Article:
Governing is not about clean lines and simple patterns. The journalists’ trope of one-dimensional left-right politics would come under a Hobbesian definition of Madnesse; no cube nor a tesseract suffices to map idea, and the actual art of governing is a teapotohedon even simplified to its bones.
A graphic designer explained the teapot to me: if you have a cube or a sphere, for example, you can map where light will shine on it or a shadow will fall with simple mathematics, but a teapot has changing curves, concave and convex, a lid and a spout disrupting the surface, a functional interior – all of which must be mapped and worked into each algorithm for determining how it will appear at each angle and how light cast at any angle will reflect or be shadowed. So important is the teapot to designers that one has included it amongst the Platonic solids; the tetrahedron, the cube, the dodecahedron etc, and the teapotohedron.
I was thinking about this as I looked at an area of government policy that is (as are they all) mired in unhelpful politics.
Look at any policy, anyone looking form outside will see only part of it, and not the consequences; where the sun will illuminate or shadows will form, nor know if the path followed will curve up or down or round and in how many dimensions. How can voters be expected to understand why policy should be shaped as it is, and what has cast the shadow – that element on the pot, or a flowerpot standing behind it, or a flaw in the windowpane? We only see a bit at a time, blaming the politicians or the bureaucrats for giving us a clumsy handle, missing the capacious belly, or seeing only the lid. Left to write our own policies, we would all design simple pots we can measure and feel we understand; entirely spherical so that there is no hole to put the tea leaves and water in, no spout to pour from, and which roll off the table and smash in the floor.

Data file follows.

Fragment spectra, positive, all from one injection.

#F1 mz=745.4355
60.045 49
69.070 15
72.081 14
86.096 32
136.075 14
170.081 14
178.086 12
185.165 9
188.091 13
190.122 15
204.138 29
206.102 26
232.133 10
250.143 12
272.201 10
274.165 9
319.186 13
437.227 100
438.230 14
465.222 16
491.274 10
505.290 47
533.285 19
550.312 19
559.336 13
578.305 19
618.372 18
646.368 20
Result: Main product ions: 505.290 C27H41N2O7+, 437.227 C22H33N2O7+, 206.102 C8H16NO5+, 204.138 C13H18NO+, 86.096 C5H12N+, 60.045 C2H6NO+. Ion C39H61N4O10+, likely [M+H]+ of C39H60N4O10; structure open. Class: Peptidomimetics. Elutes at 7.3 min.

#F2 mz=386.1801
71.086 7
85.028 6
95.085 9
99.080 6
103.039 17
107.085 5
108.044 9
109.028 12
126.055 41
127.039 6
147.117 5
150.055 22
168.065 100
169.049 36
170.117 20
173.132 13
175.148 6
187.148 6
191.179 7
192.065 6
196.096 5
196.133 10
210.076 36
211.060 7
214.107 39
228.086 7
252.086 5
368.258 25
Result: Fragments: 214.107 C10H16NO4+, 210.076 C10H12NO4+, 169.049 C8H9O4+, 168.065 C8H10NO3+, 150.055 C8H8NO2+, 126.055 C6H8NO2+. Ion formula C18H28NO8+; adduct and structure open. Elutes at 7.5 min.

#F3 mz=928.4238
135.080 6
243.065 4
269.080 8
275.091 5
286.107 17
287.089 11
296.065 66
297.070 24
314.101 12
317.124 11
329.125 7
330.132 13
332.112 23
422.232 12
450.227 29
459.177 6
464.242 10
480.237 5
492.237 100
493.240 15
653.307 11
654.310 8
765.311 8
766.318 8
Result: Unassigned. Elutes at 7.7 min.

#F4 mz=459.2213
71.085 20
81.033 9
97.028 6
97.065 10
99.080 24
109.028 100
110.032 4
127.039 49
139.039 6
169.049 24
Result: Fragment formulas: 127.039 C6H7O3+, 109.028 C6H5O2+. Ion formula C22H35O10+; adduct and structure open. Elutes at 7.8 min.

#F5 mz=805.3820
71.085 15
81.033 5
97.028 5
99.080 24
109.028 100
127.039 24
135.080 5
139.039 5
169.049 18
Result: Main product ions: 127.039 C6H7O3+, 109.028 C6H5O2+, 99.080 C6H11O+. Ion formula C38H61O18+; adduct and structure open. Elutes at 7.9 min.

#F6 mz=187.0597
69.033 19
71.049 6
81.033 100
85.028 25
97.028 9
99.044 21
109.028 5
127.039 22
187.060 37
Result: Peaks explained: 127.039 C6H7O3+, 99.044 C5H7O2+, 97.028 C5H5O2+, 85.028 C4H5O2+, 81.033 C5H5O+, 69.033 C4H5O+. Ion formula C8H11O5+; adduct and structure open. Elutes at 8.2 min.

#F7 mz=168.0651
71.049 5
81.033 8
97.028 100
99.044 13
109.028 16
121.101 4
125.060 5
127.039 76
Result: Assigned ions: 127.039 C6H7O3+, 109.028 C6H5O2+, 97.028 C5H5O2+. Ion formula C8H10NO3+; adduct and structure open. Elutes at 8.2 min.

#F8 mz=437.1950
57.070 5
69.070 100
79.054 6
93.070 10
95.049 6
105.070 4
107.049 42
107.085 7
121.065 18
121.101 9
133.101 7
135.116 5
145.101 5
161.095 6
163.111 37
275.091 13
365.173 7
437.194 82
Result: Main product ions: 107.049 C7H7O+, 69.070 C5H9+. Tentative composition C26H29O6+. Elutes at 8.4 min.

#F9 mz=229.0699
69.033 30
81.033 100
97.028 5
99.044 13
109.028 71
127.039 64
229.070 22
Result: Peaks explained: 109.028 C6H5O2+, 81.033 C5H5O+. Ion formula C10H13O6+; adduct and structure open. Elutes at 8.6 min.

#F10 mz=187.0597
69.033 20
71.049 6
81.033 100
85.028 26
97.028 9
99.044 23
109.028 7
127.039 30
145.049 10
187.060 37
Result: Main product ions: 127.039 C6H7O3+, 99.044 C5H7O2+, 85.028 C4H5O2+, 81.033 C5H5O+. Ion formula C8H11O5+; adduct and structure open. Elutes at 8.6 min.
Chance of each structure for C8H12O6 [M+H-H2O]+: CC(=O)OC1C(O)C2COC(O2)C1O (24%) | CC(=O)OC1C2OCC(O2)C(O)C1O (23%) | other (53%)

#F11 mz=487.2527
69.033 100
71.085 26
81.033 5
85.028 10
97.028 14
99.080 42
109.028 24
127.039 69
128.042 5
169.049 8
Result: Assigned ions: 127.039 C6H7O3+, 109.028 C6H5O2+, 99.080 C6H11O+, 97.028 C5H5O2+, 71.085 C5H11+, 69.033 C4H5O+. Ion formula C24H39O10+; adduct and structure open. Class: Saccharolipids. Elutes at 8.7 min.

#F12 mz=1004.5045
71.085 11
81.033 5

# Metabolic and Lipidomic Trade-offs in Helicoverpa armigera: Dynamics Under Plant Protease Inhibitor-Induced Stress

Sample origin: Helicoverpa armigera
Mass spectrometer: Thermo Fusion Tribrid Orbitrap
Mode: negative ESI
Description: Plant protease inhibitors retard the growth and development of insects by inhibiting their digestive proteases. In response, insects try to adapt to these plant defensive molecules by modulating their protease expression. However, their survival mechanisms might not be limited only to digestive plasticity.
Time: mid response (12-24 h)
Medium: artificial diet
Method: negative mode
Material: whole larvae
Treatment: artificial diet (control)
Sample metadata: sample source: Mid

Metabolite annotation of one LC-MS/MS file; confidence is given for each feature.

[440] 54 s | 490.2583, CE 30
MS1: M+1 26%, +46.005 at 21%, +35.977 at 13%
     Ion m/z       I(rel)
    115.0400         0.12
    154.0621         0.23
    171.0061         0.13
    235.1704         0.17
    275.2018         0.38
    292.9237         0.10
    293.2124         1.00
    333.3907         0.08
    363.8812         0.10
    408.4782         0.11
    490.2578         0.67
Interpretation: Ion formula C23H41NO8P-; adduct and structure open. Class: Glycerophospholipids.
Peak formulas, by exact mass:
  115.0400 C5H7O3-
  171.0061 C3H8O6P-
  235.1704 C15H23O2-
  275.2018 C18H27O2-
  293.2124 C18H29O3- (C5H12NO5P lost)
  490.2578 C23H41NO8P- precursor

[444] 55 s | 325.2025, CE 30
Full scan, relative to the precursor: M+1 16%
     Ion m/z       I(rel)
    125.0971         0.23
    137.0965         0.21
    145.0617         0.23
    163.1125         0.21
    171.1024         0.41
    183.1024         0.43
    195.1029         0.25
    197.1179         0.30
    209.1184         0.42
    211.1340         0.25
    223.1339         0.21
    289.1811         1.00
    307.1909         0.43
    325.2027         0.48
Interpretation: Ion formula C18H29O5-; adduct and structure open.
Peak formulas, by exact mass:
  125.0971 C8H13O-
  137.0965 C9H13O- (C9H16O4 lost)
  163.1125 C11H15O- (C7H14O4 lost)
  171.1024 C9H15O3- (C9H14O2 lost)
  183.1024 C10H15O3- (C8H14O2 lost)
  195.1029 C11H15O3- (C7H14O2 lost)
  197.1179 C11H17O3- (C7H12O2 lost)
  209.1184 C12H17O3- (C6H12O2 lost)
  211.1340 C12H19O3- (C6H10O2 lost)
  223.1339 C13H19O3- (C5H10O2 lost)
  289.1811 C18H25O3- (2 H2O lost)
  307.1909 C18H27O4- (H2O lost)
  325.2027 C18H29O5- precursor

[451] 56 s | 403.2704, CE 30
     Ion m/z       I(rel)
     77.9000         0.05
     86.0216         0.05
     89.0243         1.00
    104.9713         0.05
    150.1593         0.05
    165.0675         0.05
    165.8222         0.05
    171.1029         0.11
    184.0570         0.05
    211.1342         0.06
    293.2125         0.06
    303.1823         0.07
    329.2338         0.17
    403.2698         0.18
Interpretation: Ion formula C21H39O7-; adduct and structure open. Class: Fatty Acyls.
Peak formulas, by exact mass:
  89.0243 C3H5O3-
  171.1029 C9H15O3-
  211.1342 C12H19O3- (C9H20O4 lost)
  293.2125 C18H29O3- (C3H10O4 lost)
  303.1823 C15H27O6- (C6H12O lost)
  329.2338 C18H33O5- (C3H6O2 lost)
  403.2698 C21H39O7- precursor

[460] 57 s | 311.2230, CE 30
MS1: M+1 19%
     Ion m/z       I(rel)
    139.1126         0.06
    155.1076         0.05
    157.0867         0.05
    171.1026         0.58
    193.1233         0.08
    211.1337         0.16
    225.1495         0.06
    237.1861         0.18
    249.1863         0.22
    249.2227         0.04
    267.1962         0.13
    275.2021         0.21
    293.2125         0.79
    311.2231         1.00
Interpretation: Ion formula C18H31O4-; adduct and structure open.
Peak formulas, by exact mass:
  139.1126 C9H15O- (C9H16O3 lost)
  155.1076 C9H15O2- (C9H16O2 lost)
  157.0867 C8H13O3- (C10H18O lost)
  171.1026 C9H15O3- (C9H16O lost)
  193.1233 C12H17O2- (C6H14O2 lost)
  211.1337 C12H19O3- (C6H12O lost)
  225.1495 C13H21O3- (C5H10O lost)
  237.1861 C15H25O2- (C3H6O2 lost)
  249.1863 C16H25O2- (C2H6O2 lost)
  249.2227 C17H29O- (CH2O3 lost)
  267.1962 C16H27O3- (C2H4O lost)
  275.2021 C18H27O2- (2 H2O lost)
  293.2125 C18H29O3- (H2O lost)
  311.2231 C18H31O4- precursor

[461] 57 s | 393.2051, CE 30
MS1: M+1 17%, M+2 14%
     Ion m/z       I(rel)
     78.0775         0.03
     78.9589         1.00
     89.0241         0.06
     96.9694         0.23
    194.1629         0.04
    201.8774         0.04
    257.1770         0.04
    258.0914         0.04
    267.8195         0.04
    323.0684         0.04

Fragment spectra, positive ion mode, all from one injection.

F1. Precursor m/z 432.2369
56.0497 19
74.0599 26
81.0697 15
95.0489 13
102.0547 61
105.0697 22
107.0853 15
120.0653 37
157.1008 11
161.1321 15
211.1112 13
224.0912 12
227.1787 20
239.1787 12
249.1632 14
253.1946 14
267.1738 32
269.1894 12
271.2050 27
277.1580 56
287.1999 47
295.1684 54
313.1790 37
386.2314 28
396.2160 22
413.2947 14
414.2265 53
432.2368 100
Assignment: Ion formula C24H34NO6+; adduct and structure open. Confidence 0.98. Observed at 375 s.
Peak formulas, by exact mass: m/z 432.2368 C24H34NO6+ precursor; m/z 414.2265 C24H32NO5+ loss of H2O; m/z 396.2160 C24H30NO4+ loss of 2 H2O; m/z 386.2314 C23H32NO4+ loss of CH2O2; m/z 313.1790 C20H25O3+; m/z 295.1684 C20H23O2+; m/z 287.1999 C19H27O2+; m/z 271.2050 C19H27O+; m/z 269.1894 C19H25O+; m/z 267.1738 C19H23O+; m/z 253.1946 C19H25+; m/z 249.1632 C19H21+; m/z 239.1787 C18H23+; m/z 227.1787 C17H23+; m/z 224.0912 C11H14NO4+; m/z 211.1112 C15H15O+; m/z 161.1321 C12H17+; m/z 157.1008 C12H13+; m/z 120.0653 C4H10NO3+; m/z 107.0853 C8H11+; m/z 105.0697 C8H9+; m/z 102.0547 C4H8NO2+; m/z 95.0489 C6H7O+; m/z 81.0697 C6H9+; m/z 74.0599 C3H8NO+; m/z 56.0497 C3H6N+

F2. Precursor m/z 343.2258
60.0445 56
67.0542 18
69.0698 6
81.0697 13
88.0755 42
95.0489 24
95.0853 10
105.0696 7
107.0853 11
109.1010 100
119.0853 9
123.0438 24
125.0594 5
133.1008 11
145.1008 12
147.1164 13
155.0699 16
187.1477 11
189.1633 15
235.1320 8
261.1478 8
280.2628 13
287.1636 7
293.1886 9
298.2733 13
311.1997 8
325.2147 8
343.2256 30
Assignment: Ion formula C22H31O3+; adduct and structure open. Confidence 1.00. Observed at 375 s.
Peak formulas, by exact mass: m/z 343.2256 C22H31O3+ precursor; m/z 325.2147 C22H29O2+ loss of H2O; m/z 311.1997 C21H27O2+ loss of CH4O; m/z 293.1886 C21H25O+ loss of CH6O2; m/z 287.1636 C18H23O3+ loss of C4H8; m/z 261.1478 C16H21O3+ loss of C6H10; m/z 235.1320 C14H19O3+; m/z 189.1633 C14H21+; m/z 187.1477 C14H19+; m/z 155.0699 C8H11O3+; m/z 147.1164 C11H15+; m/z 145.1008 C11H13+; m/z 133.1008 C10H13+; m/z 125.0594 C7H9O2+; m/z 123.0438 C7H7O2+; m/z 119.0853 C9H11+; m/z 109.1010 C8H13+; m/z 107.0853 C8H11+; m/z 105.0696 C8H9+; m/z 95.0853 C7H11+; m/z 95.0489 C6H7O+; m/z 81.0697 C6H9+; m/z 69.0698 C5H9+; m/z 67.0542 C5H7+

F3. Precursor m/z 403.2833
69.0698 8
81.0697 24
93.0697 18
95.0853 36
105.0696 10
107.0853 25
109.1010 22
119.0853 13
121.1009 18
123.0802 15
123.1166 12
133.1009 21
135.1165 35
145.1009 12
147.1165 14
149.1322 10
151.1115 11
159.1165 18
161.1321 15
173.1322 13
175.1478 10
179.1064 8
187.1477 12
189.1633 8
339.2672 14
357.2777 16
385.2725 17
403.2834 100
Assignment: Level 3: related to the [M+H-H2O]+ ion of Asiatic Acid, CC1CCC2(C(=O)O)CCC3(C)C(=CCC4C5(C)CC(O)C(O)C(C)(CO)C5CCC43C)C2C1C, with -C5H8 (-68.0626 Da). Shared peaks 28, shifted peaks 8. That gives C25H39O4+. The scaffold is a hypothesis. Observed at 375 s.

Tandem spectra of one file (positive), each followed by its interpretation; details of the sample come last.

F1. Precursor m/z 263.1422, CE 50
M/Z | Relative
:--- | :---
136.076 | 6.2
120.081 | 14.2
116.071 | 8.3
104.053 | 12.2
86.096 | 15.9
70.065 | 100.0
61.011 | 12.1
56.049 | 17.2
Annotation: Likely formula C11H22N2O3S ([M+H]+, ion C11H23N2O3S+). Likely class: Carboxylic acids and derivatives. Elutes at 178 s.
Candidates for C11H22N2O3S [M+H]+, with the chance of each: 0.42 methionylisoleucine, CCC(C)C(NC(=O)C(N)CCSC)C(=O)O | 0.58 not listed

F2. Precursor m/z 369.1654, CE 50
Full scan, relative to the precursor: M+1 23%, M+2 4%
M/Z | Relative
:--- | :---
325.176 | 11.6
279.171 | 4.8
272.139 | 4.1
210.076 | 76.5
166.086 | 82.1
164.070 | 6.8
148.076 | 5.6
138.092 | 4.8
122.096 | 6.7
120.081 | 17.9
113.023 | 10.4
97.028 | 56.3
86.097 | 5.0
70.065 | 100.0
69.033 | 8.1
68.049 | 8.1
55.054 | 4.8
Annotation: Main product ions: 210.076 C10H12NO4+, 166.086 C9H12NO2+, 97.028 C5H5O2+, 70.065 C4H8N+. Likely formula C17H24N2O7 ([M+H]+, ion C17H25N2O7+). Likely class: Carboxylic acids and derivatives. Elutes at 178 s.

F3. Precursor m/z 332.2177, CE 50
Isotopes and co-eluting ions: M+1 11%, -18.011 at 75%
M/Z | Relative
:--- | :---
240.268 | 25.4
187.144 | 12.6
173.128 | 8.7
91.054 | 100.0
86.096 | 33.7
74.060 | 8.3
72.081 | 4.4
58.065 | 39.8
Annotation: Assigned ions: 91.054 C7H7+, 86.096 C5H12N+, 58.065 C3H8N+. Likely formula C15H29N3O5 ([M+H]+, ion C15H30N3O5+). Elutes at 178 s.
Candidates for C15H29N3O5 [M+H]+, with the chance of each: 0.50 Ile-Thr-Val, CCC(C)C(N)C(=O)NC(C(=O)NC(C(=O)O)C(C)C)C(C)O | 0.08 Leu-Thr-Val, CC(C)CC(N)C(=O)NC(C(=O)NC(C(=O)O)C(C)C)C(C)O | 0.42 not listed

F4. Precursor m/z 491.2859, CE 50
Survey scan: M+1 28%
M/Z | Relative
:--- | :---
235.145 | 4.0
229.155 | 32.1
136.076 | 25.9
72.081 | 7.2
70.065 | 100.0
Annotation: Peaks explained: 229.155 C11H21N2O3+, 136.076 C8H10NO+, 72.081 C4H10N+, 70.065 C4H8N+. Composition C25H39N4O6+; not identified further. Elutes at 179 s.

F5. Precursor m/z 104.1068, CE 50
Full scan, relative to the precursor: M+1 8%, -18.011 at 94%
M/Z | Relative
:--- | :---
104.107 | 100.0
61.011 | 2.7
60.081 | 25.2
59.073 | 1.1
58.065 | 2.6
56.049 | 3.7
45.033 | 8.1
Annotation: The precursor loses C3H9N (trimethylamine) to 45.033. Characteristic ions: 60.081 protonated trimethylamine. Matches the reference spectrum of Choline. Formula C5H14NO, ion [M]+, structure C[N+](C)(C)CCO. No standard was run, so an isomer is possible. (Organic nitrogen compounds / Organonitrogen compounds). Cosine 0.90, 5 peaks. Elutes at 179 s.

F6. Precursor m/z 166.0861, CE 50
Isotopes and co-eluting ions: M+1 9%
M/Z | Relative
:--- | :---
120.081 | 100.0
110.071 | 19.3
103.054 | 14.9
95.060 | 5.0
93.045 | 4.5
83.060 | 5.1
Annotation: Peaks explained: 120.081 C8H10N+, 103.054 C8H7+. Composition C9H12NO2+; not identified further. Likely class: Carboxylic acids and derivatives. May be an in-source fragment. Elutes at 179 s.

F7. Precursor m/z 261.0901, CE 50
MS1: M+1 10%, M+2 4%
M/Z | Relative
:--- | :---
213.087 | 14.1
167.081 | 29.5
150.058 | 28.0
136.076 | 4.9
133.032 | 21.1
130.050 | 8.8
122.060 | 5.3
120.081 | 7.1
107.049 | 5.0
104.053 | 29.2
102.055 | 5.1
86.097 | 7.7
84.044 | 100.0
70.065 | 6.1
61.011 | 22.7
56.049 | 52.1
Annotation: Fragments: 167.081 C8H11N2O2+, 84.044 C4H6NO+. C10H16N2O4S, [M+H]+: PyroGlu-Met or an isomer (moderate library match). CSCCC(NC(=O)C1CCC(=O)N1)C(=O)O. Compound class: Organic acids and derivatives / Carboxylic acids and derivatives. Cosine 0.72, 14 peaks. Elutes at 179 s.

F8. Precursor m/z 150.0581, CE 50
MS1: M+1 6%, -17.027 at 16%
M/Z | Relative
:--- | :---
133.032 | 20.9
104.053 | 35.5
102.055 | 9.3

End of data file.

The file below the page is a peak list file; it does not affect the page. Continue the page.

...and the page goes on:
It all makes commentary, even voting, akin to playing hoopla in a blindfold.
However the voter is still in a better position than those who make policy: inside the teapot, the view is even worse.
- Privatise the Civil Service
- Minutiae – the big failing
- A system failing in the middle
- A cabal of its enemies
- What happened to the hard rain?
- Getting back to competence
- The Rule of Law by Tom Bingham (former senior Lord of Appeal)
- Trials of the State: Law and the Decline of Politics by Jonathan Sumption (former Justice of the Supreme Court)
- The Secret Barrister: Stories of the Law and How It’s Broken
- Montesquieu: The Spirit of the Laws
- Scots Law for Journalists by Rosalind McInnes
- Constitutional & Administrative Law by Neil Parpworth
- By Thomas Hobbes:
- The Prince by Niccolo Machiavelli
- The Madness of Crowds: Gender, Race and Identity by Douglas Murray
- Beyond Brexit: Towards a British Constitution by Vernon Bogdanor
- Making a Success of Brexit and Reforming the EU by Roger Bootle
- Brexit: Its Necessity and Challenge by Tony Kosuge
- Brexit: How Britain Will Leave Europe by Denis MacShane
- Brexit: Why Britain Voted to Leave the European Union by Harold D. Clarke, Matthew Goodwin and Paul Whiteley
- Brexit: How Britain Left Europe by Denis MacShane